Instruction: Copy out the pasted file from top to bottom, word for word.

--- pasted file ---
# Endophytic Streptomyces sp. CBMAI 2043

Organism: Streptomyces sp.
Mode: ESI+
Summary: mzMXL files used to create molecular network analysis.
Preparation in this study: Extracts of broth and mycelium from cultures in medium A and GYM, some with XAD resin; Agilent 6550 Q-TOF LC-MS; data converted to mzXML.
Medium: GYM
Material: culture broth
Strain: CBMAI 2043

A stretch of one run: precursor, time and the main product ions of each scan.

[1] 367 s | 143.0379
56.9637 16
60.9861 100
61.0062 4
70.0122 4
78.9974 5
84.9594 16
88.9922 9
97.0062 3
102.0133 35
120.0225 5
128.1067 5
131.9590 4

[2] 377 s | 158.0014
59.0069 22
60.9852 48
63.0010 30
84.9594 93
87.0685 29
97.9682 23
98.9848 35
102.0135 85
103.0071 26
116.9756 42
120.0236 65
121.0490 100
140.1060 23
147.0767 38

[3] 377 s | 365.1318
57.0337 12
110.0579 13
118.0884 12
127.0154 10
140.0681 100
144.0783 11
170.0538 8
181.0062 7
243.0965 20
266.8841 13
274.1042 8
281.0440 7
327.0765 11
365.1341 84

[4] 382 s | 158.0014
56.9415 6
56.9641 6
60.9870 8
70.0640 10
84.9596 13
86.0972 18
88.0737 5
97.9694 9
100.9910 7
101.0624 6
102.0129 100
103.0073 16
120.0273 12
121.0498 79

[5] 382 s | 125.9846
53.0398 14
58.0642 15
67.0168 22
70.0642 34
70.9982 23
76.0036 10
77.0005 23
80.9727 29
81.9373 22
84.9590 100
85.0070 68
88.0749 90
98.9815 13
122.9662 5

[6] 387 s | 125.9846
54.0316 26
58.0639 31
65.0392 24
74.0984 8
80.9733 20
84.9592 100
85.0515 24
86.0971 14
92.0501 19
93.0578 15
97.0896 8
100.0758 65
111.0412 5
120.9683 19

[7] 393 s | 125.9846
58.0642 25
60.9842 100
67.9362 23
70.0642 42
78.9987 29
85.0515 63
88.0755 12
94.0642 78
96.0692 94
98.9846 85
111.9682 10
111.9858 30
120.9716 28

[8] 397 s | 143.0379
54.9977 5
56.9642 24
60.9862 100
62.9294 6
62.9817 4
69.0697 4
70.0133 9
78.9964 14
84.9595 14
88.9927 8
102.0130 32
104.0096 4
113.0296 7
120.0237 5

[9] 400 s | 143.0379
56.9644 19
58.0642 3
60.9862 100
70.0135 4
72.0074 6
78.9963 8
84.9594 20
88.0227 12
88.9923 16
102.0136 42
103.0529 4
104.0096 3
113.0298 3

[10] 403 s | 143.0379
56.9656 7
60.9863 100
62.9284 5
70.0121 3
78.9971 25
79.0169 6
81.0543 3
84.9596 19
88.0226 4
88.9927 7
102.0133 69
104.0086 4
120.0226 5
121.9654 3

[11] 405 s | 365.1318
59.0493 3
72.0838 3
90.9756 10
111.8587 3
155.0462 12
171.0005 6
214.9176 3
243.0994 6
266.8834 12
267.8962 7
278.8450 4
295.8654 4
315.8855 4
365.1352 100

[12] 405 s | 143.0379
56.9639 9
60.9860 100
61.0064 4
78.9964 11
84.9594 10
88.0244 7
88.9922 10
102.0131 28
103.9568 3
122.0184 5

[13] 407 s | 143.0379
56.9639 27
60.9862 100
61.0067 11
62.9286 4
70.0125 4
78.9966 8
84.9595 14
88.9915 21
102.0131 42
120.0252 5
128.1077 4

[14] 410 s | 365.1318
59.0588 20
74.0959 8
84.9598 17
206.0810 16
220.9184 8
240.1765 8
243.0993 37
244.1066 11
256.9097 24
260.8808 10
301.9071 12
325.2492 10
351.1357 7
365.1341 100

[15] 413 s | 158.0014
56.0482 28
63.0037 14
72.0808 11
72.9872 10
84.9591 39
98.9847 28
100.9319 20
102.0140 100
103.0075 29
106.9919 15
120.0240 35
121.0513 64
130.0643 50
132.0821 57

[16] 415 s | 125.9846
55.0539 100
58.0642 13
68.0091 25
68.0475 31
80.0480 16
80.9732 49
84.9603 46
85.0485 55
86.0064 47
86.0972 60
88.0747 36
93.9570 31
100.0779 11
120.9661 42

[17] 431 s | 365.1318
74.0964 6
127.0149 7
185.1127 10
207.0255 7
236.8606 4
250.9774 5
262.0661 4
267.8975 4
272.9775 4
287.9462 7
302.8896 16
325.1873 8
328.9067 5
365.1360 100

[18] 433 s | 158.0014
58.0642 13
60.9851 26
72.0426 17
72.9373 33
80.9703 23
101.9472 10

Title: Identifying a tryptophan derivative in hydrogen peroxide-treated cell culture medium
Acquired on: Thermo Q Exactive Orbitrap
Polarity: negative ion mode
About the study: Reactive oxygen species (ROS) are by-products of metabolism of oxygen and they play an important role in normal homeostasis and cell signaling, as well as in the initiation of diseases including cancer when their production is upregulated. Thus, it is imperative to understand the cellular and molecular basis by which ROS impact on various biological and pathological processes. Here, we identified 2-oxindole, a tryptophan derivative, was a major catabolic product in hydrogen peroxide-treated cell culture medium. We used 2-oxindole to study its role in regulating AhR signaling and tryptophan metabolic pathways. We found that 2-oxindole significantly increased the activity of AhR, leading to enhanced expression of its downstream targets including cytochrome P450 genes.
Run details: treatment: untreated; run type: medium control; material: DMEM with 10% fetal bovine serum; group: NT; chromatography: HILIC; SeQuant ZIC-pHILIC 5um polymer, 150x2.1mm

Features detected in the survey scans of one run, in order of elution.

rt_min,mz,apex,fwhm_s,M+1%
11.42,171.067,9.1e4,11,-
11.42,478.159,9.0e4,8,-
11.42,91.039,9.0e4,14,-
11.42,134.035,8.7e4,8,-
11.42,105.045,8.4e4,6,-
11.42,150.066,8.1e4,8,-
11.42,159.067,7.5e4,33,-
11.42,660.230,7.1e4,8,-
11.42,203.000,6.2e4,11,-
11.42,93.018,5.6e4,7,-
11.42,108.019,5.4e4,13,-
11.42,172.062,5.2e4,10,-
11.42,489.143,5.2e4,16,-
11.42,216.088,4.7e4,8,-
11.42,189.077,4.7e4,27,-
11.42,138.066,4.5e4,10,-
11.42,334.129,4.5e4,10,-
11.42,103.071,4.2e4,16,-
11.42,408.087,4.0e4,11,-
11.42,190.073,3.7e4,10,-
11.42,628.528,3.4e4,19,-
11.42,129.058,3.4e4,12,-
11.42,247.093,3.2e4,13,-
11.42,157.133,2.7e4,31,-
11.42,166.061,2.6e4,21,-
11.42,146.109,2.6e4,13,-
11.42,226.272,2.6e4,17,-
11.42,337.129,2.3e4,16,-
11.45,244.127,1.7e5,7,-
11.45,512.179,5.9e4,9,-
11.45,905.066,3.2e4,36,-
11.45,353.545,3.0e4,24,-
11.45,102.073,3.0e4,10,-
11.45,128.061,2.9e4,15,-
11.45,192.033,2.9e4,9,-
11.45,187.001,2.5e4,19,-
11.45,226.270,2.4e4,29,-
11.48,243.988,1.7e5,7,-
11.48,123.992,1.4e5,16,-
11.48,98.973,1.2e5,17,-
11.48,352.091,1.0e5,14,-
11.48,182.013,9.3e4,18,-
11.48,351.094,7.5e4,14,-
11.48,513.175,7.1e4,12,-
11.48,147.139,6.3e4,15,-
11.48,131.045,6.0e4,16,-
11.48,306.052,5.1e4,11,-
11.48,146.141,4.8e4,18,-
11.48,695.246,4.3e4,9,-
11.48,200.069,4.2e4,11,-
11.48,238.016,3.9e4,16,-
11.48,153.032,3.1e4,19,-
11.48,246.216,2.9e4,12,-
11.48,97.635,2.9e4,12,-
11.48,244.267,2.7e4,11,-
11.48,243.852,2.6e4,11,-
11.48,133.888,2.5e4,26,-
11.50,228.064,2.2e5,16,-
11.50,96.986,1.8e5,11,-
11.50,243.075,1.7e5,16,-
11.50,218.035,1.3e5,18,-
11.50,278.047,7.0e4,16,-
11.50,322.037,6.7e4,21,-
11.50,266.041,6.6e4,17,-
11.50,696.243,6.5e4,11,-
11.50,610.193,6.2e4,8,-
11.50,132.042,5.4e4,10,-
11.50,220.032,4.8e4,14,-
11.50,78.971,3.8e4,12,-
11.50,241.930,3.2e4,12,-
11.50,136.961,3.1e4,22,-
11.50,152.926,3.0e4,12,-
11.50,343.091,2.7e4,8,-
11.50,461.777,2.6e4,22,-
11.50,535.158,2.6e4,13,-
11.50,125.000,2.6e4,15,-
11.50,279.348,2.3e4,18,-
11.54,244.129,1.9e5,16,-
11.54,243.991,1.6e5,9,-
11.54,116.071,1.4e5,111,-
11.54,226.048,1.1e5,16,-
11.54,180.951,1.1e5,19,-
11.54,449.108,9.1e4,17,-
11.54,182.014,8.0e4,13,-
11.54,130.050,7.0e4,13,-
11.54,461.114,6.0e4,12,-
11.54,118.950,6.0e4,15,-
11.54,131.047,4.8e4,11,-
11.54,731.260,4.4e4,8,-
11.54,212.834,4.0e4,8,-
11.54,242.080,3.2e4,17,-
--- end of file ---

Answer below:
# Endophytic Streptomyces sp. CBMAI 2043

Organism: Streptomyces sp.
Mode: ESI+
Summary: mzMXL files used to create molecular network analysis.
Preparation in this study: Extracts of broth and mycelium from cultures in medium A and GYM, some with XAD resin; Agilent 6550 Q-TOF LC-MS; data converted to mzXML.
Medium: GYM
Material: culture broth
Strain: CBMAI 2043

A stretch of one run: precursor, time and the main product ions of each scan.

[1] 367 s | 143.0379
56.9637 16
60.9861 100
61.0062 4
70.0122 4
78.9974 5
84.9594 16
88.9922 9
97.0062 3
102.0133 35
120.0225 5
128.1067 5
131.9590 4

[2] 377 s | 158.0014
59.0069 22
60.9852 48
63.0010 30
84.9594 93
87.0685 29
97.9682 23
98.9848 35
102.0135 85
103.0071 26
116.9756 42
120.0236 65
121.0490 100
140.1060 23
147.0767 38

[3] 377 s | 365.1318
57.0337 12
110.0579 13
118.0884 12
127.0154 10
140.0681 100
144.0783 11
170.0538 8
181.0062 7
243.0965 20
266.8841 13
274.1042 8
281.0440 7
327.0765 11
365.1341 84

[4] 382 s | 158.0014
56.9415 6
56.9641 6
60.9870 8
70.0640 10
84.9596 13
86.0972 18
88.0737 5
97.9694 9
100.9910 7
101.0624 6
102.0129 100
103.0073 16
120.0273 12
121.0498 79

[5] 382 s | 125.9846
53.0398 14
58.0642 15
67.0168 22
70.0642 34
70.9982 23
76.0036 10
77.0005 23
80.9727 29
81.9373 22
84.9590 100
85.0070 68
88.0749 90
98.9815 13
122.9662 5

[6] 387 s | 125.9846
54.0316 26
58.0639 31
65.0392 24
74.0984 8
80.9733 20
84.9592 100
85.0515 24
86.0971 14
92.0501 19
93.0578 15
97.0896 8
100.0758 65
111.0412 5
120.9683 19

[7] 393 s | 125.9846
58.0642 25
60.9842 100
67.9362 23
70.0642 42
78.9987 29
85.0515 63
88.0755 12
94.0642 78
96.0692 94
98.9846 85
111.9682 10
111.9858 30
120.9716 28

[8] 397 s | 143.0379
54.9977 5
56.9642 24
60.9862 100
62.9294 6
62.9817 4
69.0697 4
70.0133 9
78.9964 14
84.9595 14
88.9927 8
102.0130 32
104.0096 4
113.0296 7
120.0237 5

[9] 400 s | 143.0379
56.9644 19
58.0642 3
60.9862 100
70.0135 4
72.0074 6
78.9963 8
84.9594 20
88.0227 12
88.9923 16
102.0136 42
103.0529 4
104.0096 3
113.0298 3

[10] 403 s | 143.0379
56.9656 7
60.9863 100
62.9284 5
70.0121 3
78.9971 25
79.0169 6
81.0543 3
84.9596 19
88.0226 4
88.9927 7
102.0133 69
104.0086 4
120.0226 5
121.9654 3

[11] 405 s | 365.1318
59.0493 3
72.0838 3
90.9756 10
111.8587 3
155.0462 12
171.0005 6
214.9176 3
243.0994 6
266.8834 12
267.8962 7
278.8450 4
295.8654 4
315.8855 4
365.1352 100

[12] 405 s | 143.0379
56.9639 9
60.9860 100
61.0064 4
78.9964 11
84.9594 10
88.0244 7
88.9922 10
102.0131 28
103.9568 3
122.0184 5

[13] 407 s | 143.0379
56.9639 27
60.9862 100
61.0067 11
62.9286 4
70.0125 4
78.9966 8
84.9595 14
88.9915 21
102.0131 42
120.0252 5
128.1077 4

[14] 410 s | 365.1318
59.0588 20
74.0959 8
84.9598 17
206.0810 16
220.9184 8
240.1765 8
243.0993 37
244.1066 11
256.9097 24
260.8808 10
301.9071 12
325.2492 10
351.1357 7
365.1341 100

[15] 413 s | 158.0014
56.0482 28
63.0037 14
72.0808 11
72.9872 10
84.9591 39
98.9847 28
100.9319 20
102.0140 100
103.0075 29
106.9919 15
120.0240 35
121.0513 64
130.0643 50
132.0821 57

[16] 415 s | 125.9846
55.0539 100
58.0642 13
68.0091 25
68.0475 31
80.0480 16
80.9732 49
84.9603 46
85.0485 55
86.0064 47
86.0972 60
88.0747 36
93.9570 31
100.0779 11
120.9661 42

[17] 431 s | 365.1318
74.0964 6
127.0149 7
185.1127 10
207.0255 7
236.8606 4
250.9774 5
262.0661 4
267.8975 4
272.9775 4
287.9462 7
302.8896 16
325.1873 8
328.9067 5
365.1360 100

[18] 433 s | 158.0014
58.0642 13
60.9851 26
72.0426 17
72.9373 33
80.9703 23
101.9472 10

Title: Identifying a tryptophan derivative in hydrogen peroxide-treated cell culture medium
Acquired on: Thermo Q Exactive Orbitrap
Polarity: negative ion mode
About the study: Reactive oxygen species (ROS) are by-products of metabolism of oxygen and they play an important role in normal homeostasis and cell signaling, as well as in the initiation of diseases including cancer when their production is upregulated. Thus, it is imperative to understand the cellular and molecular basis by which ROS impact on various biological and pathological processes. Here, we identified 2-oxindole, a tryptophan derivative, was a major catabolic product in hydrogen peroxide-treated cell culture medium. We used 2-oxindole to study its role in regulating AhR signaling and tryptophan metabolic pathways. We found that 2-oxindole significantly increased the activity of AhR, leading to enhanced expression of its downstream targets including cytochrome P450 genes.
Run details: treatment: untreated; run type: medium control; material: DMEM with 10% fetal bovine serum; group: NT; chromatography: HILIC; SeQuant ZIC-pHILIC 5um polymer, 150x2.1mm

Features detected in the survey scans of one run, in order of elution.

rt_min,mz,apex,fwhm_s,M+1%
11.42,171.067,9.1e4,11,-
11.42,478.159,9.0e4,8,-
11.42,91.039,9.0e4,14,-
11.42,134.035,8.7e4,8,-
11.42,105.045,8.4e4,6,-
11.42,150.066,8.1e4,8,-
11.42,159.067,7.5e4,33,-
11.42,660.230,7.1e4,8,-
11.42,203.000,6.2e4,11,-
11.42,93.018,5.6e4,7,-
11.42,108.019,5.4e4,13,-
11.42,172.062,5.2e4,10,-
11.42,489.143,5.2e4,16,-
11.42,216.088,4.7e4,8,-
11.42,189.077,4.7e4,27,-
11.42,138.066,4.5e4,10,-
11.42,334.129,4.5e4,10,-
11.42,103.071,4.2e4,16,-
11.42,408.087,4.0e4,11,-
11.42,190.073,3.7e4,10,-
11.42,628.528,3.4e4,19,-
11.42,129.058,3.4e4,12,-
11.42,247.093,3.2e4,13,-
11.42,157.133,2.7e4,31,-
11.42,166.061,2.6e4,21,-
11.42,146.109,2.6e4,13,-
11.42,226.272,2.6e4,17,-
11.42,337.129,2.3e4,16,-
11.45,244.127,1.7e5,7,-
11.45,512.179,5.9e4,9,-
11.45,905.066,3.2e4,36,-
11.45,353.545,3.0e4,24,-
11.45,102.073,3.0e4,10,-
11.45,128.061,2.9e4,15,-
11.45,192.033,2.9e4,9,-
11.45,187.001,2.5e4,19,-
11.45,226.270,2.4e4,29,-
11.48,243.988,1.7e5,7,-
11.48,123.992,1.4e5,16,-
11.48,98.973,1.2e5,17,-
11.48,352.091,1.0e5,14,-
11.48,182.013,9.3e4,18,-
11.48,351.094,7.5e4,14,-
11.48,513.175,7.1e4,12,-
11.48,147.139,6.3e4,15,-
11.48,131.045,6.0e4,16,-
11.48,306.052,5.1e4,11,-
11.48,146.141,4.8e4,18,-
11.48,695.246,4.3e4,9,-
11.48,200.069,4.2e4,11,-
11.48,238.016,3.9e4,16,-
11.48,153.032,3.1e4,19,-
11.48,246.216,2.9e4,12,-
11.48,97.635,2.9e4,12,-
11.48,244.267,2.7e4,11,-
11.48,243.852,2.6e4,11,-
11.48,133.888,2.5e4,26,-
11.50,228.064,2.2e5,16,-
11.50,96.986,1.8e5,11,-
11.50,243.075,1.7e5,16,-
11.50,218.035,1.3e5,18,-
11.50,278.047,7.0e4,16,-
11.50,322.037,6.7e4,21,-
11.50,266.041,6.6e4,17,-
11.50,696.243,6.5e4,11,-
11.50,610.193,6.2e4,8,-
11.50,132.042,5.4e4,10,-
11.50,220.032,4.8e4,14,-
11.50,78.971,3.8e4,12,-
11.50,241.930,3.2e4,12,-
11.50,136.961,3.1e4,22,-
11.50,152.926,3.0e4,12,-
11.50,343.091,2.7e4,8,-
11.50,461.777,2.6e4,22,-
11.50,535.158,2.6e4,13,-
11.50,125.000,2.6e4,15,-
11.50,279.348,2.3e4,18,-
11.54,244.129,1.9e5,16,-
11.54,243.991,1.6e5,9,-
11.54,116.071,1.4e5,111,-
11.54,226.048,1.1e5,16,-
11.54,180.951,1.1e5,19,-
11.54,449.108,9.1e4,17,-
11.54,182.014,8.0e4,13,-
11.54,130.050,7.0e4,13,-
11.54,461.114,6.0e4,12,-
11.54,118.950,6.0e4,15,-
11.54,131.047,4.8e4,11,-
11.54,731.260,4.4e4,8,-
11.54,212.834,4.0e4,8,-
11.54,242.080,3.2e4,17,-